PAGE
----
In midsummer, just after the cicadas have issued a few choruses, on the streets and alleyways, up and down the slopes of stairs, on mountain paths and riverside wharves.
Everywhere throughout Chongqing, the ice jelly stalls appear.
There are too many iced treats in the summer – ice creams, popsicles, cold drinks – so peddlers have to yell to stand out from the rest of the crowd and make sales.
But their calls of “ice jelly, brown sugar ice jelly” are sufficient to attract customers.
If the scorching thirty-eight-degree heat is the summer’s theme song, then cool, refreshing ice jelly with a sweet, lingering taste is its moving refrain. Just one bowl is enough to make you fall in love with this hot and humid season.
Ice jelly is a famous traditional snack in Sichuan and Chongqing, and is especially welcomed in summer. Prior to the 1980s or 1970s, the key ingredient used to make ice jelly was the seeds of shoo-fly plants—or “ice jelly seeds”.
These seeds have an 18.6% oil, 11.1% saturated fatty acid, and 20.8% linoleic acid content, along with some of the effects they bring with them, such as diuresis, relief from internal heat, fever, and inflammation. For this reason, these seeds may be used to treat fever, rheumatoid arthritis, ulcers, and more.
Residents of Beibei, Hechuan, and Wanzhou like to make ice jelly at home and share it with their neighbors. Not only does it satisfy the appetite, it also promotes the ancient art of ice jelly production.
First, women soak the shoo-fly seeds in water. After a sufficient amount of time, they filter out the seeds and add just the right amount of coagulant.
When the jelly has set, its crystal-clear, gem-like appearance and smooth texture will come together in that thirst-quenching and healthy summer treat.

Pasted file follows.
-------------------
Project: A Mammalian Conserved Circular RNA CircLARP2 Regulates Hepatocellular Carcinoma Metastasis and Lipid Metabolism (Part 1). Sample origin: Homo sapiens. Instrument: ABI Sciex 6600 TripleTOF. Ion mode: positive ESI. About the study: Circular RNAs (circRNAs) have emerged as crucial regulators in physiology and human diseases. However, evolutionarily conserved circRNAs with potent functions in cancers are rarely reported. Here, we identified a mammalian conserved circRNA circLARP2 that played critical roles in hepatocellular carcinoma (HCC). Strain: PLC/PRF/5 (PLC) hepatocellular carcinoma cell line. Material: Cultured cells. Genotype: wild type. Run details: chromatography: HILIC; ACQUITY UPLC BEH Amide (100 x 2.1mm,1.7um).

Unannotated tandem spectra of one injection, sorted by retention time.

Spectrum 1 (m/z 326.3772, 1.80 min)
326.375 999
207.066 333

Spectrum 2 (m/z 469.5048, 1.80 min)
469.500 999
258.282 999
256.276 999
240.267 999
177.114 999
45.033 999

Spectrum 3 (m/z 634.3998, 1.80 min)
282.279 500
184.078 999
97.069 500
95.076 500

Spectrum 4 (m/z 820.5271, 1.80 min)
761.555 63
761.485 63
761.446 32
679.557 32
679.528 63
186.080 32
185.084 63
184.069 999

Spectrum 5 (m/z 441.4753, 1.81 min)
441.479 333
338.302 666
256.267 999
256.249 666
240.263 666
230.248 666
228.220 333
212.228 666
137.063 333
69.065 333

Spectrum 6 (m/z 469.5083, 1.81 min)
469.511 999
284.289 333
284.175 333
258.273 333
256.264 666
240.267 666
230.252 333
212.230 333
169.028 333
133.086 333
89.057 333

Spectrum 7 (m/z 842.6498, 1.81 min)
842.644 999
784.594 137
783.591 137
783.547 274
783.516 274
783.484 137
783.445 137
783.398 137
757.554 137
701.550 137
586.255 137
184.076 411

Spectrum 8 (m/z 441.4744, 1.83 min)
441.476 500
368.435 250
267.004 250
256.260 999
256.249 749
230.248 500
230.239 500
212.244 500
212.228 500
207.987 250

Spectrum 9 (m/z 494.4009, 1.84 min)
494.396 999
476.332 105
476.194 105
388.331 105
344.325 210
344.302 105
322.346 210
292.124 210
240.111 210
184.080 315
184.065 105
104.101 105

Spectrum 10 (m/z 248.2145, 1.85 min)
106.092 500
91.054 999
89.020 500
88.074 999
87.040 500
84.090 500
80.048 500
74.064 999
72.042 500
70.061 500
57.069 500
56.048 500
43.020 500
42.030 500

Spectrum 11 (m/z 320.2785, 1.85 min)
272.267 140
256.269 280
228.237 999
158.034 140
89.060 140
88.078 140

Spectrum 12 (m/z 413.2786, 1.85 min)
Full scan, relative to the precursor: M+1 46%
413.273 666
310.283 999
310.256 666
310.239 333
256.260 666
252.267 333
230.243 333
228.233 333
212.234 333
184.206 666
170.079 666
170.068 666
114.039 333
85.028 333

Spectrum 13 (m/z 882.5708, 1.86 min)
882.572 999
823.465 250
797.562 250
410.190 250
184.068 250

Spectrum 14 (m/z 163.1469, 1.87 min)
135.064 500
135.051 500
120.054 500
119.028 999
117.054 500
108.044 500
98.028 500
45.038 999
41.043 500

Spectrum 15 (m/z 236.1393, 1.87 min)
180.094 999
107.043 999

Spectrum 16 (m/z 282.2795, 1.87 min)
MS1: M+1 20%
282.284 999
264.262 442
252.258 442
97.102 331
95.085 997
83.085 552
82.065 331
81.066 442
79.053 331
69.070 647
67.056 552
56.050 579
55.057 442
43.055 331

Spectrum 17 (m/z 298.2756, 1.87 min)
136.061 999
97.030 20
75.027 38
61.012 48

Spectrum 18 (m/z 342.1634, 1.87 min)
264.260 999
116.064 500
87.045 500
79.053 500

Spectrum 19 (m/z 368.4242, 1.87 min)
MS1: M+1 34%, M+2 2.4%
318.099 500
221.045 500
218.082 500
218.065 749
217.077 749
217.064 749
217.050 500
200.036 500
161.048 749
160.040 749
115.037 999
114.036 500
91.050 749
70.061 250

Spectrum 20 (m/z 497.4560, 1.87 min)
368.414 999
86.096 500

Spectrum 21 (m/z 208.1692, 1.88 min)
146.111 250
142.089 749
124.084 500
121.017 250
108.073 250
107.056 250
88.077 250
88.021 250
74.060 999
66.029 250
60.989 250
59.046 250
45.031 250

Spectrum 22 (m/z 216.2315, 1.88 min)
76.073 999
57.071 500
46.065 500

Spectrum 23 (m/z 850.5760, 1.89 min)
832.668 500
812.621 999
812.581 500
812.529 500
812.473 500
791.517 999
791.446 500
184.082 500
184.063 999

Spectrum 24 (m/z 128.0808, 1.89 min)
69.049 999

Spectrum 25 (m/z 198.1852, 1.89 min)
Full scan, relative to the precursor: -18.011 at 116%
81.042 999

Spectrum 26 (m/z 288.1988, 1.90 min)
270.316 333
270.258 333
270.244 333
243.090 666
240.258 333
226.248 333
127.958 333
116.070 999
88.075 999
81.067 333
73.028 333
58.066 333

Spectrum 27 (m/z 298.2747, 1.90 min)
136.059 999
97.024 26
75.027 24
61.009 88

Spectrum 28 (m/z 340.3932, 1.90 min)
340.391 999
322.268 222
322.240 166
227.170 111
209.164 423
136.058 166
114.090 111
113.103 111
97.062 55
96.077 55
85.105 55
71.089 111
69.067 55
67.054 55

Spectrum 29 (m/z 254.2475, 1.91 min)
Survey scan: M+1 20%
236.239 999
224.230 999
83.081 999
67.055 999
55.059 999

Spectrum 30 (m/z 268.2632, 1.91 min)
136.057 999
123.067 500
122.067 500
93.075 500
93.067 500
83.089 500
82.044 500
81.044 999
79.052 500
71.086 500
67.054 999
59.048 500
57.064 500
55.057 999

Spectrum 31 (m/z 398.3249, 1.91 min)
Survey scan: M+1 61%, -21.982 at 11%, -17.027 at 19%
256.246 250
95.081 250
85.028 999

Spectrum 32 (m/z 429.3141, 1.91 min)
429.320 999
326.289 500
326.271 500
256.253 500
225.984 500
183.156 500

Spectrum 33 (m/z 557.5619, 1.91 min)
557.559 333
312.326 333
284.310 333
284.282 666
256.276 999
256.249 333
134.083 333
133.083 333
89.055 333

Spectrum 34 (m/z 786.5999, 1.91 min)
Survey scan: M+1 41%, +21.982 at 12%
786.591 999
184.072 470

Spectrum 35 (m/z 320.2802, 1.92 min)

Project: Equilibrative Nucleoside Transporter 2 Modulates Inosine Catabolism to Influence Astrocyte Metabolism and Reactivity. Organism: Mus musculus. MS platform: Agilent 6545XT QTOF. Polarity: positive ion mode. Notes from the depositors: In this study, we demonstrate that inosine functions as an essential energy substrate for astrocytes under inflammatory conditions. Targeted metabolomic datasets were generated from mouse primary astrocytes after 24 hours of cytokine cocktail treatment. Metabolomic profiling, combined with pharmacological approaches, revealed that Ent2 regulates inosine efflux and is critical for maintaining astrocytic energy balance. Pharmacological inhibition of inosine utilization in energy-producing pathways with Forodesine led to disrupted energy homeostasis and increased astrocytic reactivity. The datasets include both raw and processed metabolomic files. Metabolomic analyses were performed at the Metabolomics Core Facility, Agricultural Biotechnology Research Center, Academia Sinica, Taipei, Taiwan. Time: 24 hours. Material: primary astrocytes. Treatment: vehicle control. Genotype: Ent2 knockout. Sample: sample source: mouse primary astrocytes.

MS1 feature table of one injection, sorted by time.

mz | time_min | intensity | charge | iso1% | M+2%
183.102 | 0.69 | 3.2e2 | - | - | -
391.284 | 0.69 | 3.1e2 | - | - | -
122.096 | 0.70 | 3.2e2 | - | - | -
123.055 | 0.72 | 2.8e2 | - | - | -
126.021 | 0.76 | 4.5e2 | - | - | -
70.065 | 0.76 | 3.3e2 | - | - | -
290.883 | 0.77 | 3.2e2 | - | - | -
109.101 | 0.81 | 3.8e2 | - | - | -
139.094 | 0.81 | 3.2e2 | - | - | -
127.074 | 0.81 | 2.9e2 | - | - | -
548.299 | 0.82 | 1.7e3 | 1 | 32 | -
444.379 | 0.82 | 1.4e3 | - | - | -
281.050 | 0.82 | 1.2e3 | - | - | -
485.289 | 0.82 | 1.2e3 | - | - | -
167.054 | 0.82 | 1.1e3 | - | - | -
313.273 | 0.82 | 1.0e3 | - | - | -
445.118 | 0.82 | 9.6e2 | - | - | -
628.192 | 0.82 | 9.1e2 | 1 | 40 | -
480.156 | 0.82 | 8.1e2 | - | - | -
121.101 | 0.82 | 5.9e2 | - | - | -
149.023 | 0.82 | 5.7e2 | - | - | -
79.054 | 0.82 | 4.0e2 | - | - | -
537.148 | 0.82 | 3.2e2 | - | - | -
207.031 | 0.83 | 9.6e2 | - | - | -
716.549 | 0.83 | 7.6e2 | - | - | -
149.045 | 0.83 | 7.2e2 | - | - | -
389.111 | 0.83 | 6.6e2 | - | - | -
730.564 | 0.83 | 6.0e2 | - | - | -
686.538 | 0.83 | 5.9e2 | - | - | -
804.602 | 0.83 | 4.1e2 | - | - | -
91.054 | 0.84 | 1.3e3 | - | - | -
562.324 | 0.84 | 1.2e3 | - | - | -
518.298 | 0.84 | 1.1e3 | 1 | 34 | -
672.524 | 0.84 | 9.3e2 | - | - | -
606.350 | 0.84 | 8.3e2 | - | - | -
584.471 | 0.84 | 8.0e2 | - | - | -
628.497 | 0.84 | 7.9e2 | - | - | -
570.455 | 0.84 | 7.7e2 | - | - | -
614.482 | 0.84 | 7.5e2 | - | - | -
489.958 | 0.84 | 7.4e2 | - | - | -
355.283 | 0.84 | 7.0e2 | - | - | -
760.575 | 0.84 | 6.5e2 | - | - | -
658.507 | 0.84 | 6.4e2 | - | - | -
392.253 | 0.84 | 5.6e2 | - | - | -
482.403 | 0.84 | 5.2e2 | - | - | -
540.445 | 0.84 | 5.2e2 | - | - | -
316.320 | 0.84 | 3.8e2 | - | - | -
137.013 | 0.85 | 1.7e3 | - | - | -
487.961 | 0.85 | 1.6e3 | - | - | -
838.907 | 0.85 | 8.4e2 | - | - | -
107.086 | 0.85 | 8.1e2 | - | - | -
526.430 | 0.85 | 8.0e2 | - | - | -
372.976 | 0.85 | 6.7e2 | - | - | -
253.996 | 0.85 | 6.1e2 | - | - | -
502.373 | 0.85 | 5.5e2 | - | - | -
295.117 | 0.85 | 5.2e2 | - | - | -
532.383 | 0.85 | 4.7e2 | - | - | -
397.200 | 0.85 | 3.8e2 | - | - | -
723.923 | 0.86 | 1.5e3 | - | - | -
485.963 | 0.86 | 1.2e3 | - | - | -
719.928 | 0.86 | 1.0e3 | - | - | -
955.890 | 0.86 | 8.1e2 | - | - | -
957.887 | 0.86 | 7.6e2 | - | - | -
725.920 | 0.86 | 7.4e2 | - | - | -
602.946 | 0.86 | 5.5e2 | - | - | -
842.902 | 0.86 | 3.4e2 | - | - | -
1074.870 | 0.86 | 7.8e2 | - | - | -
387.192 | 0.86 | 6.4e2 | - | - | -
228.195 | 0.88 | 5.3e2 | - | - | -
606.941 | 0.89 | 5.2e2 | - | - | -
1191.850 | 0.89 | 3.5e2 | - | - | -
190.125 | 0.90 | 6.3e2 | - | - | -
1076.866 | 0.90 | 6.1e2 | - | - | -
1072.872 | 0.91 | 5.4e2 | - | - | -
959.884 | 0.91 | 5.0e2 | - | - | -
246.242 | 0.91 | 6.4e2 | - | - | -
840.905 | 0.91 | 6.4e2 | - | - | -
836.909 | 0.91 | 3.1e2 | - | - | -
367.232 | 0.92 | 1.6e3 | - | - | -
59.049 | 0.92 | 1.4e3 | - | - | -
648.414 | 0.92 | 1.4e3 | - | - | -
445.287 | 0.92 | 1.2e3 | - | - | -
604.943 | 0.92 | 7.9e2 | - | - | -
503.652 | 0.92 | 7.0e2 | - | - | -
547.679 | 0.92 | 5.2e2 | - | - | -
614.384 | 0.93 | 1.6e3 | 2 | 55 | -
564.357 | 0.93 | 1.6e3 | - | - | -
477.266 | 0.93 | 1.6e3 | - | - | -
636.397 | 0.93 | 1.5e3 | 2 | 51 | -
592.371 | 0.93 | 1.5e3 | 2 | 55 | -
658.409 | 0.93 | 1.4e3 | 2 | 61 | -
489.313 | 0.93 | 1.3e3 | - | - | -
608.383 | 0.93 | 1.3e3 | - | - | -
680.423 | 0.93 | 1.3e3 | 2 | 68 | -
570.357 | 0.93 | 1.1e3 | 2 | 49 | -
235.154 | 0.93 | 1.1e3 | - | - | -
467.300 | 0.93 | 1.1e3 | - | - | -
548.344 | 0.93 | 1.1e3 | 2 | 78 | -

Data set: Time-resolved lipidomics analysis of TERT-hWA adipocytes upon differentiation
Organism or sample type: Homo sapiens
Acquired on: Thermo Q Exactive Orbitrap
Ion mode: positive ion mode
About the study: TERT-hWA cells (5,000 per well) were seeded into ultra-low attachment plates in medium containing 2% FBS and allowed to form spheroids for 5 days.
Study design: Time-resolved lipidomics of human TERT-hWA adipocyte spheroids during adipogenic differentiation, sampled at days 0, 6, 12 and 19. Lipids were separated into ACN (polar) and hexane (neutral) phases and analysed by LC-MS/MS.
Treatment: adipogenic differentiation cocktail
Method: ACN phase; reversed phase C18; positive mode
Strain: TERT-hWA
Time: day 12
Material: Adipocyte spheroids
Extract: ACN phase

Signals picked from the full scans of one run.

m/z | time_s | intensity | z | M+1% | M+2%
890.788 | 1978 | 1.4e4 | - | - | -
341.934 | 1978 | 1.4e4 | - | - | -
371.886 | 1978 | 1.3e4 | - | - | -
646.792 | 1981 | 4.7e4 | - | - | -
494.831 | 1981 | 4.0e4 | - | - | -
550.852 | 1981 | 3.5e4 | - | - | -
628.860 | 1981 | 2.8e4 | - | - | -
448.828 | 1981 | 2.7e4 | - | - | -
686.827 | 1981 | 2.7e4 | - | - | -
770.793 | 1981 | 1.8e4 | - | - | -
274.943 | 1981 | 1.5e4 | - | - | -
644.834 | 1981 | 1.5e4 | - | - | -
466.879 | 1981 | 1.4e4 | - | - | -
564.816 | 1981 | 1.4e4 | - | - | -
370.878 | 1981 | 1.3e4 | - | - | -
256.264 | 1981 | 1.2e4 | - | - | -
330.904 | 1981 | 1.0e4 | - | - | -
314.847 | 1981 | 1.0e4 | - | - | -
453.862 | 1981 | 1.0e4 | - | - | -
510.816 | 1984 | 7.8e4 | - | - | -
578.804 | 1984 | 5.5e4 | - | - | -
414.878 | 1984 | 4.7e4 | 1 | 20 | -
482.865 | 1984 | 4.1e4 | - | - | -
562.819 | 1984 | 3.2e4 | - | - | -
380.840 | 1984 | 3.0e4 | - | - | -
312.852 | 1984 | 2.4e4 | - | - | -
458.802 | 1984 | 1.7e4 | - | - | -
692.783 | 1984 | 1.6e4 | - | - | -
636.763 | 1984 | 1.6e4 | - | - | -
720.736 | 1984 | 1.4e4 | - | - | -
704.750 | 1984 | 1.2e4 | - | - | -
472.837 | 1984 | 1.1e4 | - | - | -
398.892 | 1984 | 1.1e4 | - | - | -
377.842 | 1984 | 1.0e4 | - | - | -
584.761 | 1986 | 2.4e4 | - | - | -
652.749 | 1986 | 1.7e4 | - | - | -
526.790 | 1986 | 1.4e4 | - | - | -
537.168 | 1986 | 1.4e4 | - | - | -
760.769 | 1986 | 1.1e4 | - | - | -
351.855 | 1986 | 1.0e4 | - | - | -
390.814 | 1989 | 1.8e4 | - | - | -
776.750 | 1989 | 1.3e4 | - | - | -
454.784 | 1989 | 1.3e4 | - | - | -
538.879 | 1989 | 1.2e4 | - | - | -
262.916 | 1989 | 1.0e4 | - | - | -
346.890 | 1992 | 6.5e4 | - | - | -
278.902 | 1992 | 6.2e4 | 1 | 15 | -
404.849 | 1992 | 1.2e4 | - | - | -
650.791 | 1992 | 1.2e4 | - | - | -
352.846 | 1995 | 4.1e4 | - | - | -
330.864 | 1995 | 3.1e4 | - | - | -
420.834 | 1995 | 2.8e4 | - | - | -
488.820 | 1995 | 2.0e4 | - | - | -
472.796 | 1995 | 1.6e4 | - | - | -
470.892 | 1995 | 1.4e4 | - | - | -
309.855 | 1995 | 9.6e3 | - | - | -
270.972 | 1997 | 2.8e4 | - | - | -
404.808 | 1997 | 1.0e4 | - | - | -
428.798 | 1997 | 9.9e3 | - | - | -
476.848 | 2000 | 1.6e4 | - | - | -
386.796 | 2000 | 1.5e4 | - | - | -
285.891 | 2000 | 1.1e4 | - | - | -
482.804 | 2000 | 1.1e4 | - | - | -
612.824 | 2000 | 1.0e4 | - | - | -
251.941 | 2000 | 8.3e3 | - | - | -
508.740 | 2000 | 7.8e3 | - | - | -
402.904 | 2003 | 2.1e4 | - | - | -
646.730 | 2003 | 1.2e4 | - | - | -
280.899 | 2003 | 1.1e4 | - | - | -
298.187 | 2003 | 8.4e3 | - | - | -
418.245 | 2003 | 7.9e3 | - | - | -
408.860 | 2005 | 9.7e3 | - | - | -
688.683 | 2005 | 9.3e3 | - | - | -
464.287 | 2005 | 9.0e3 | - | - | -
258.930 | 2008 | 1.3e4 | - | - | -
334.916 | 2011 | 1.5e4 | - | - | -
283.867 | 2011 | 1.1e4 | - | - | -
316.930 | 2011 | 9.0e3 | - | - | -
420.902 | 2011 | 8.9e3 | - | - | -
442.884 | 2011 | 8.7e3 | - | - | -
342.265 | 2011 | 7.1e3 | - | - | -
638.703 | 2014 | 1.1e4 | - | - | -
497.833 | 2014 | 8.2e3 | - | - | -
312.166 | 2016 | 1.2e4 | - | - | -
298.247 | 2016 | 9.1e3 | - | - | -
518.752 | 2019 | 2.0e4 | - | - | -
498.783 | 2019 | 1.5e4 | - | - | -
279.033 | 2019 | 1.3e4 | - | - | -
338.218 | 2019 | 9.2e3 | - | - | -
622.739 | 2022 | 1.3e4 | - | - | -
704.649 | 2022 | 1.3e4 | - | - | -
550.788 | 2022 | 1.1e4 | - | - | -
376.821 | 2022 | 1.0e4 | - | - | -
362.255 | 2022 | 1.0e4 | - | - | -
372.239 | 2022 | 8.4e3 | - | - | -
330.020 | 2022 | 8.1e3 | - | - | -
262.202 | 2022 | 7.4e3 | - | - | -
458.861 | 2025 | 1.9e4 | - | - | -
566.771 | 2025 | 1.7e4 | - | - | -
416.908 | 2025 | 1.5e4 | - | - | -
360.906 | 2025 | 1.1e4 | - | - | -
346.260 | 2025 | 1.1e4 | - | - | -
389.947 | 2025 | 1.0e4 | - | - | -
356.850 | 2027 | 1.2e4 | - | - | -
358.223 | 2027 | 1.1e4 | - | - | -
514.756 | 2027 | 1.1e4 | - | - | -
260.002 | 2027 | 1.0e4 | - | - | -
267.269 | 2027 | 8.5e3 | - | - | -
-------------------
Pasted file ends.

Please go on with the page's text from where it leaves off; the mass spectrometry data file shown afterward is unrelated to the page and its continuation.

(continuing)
These days, ice jelly is getting fancier.
The peddlers along pedestrian streets at Jiefangbei, Yangjiaping, and Guanyinqiao add tens of thousands of ingredients—including hawthorn flakes, tangyuan (glutinous rice balls), sesame, and crushed peanuts—to their ice jelly.
The adding of these extra toppings and ingredients, definitely affects the customer, for the wonderful colors it produces in the jelly, engaging both the eyes and the appetite.
Recommended flavors include rose, osmanthus, lily, or traditional brown sugar. You’ll be far from satisfied if you only try one.
These alluring ice jelly creations cost over 10 yuan per bowl. Throughout the summer, young girls and boys will mutter that one simply has to try them all.
Those that are truly business-savvy sellers will suggest mixing and matching flavors: “How about fragrant osmanthus and rose, or brown sugar and lily?” Simply listening to these words, one’s mouth begins to water.
Ice jelly in the mountainous areas of Chongqing is of a different sort.
Chongqing is a city floating in the mountains and shrouded in trees. Gele Mountain, Nanshan Mountain, Huangge Ancient Road, Zhaomu Mountain, Tieshanping Forest Park, and Jinyun Mountain are all found across its green and vast terrain.
Chongqing residents enjoy going for walks in these areas, with small groups of friends on the weekends or after getting off work. Though refreshing for the spirit, it exhausts the body.
Just as they are wondering where to find a place that sells cold food or drinks, a peddler comes into view and asks: “How about some ice jelly? It’s cool and refreshing; the brown sugar will support your health.”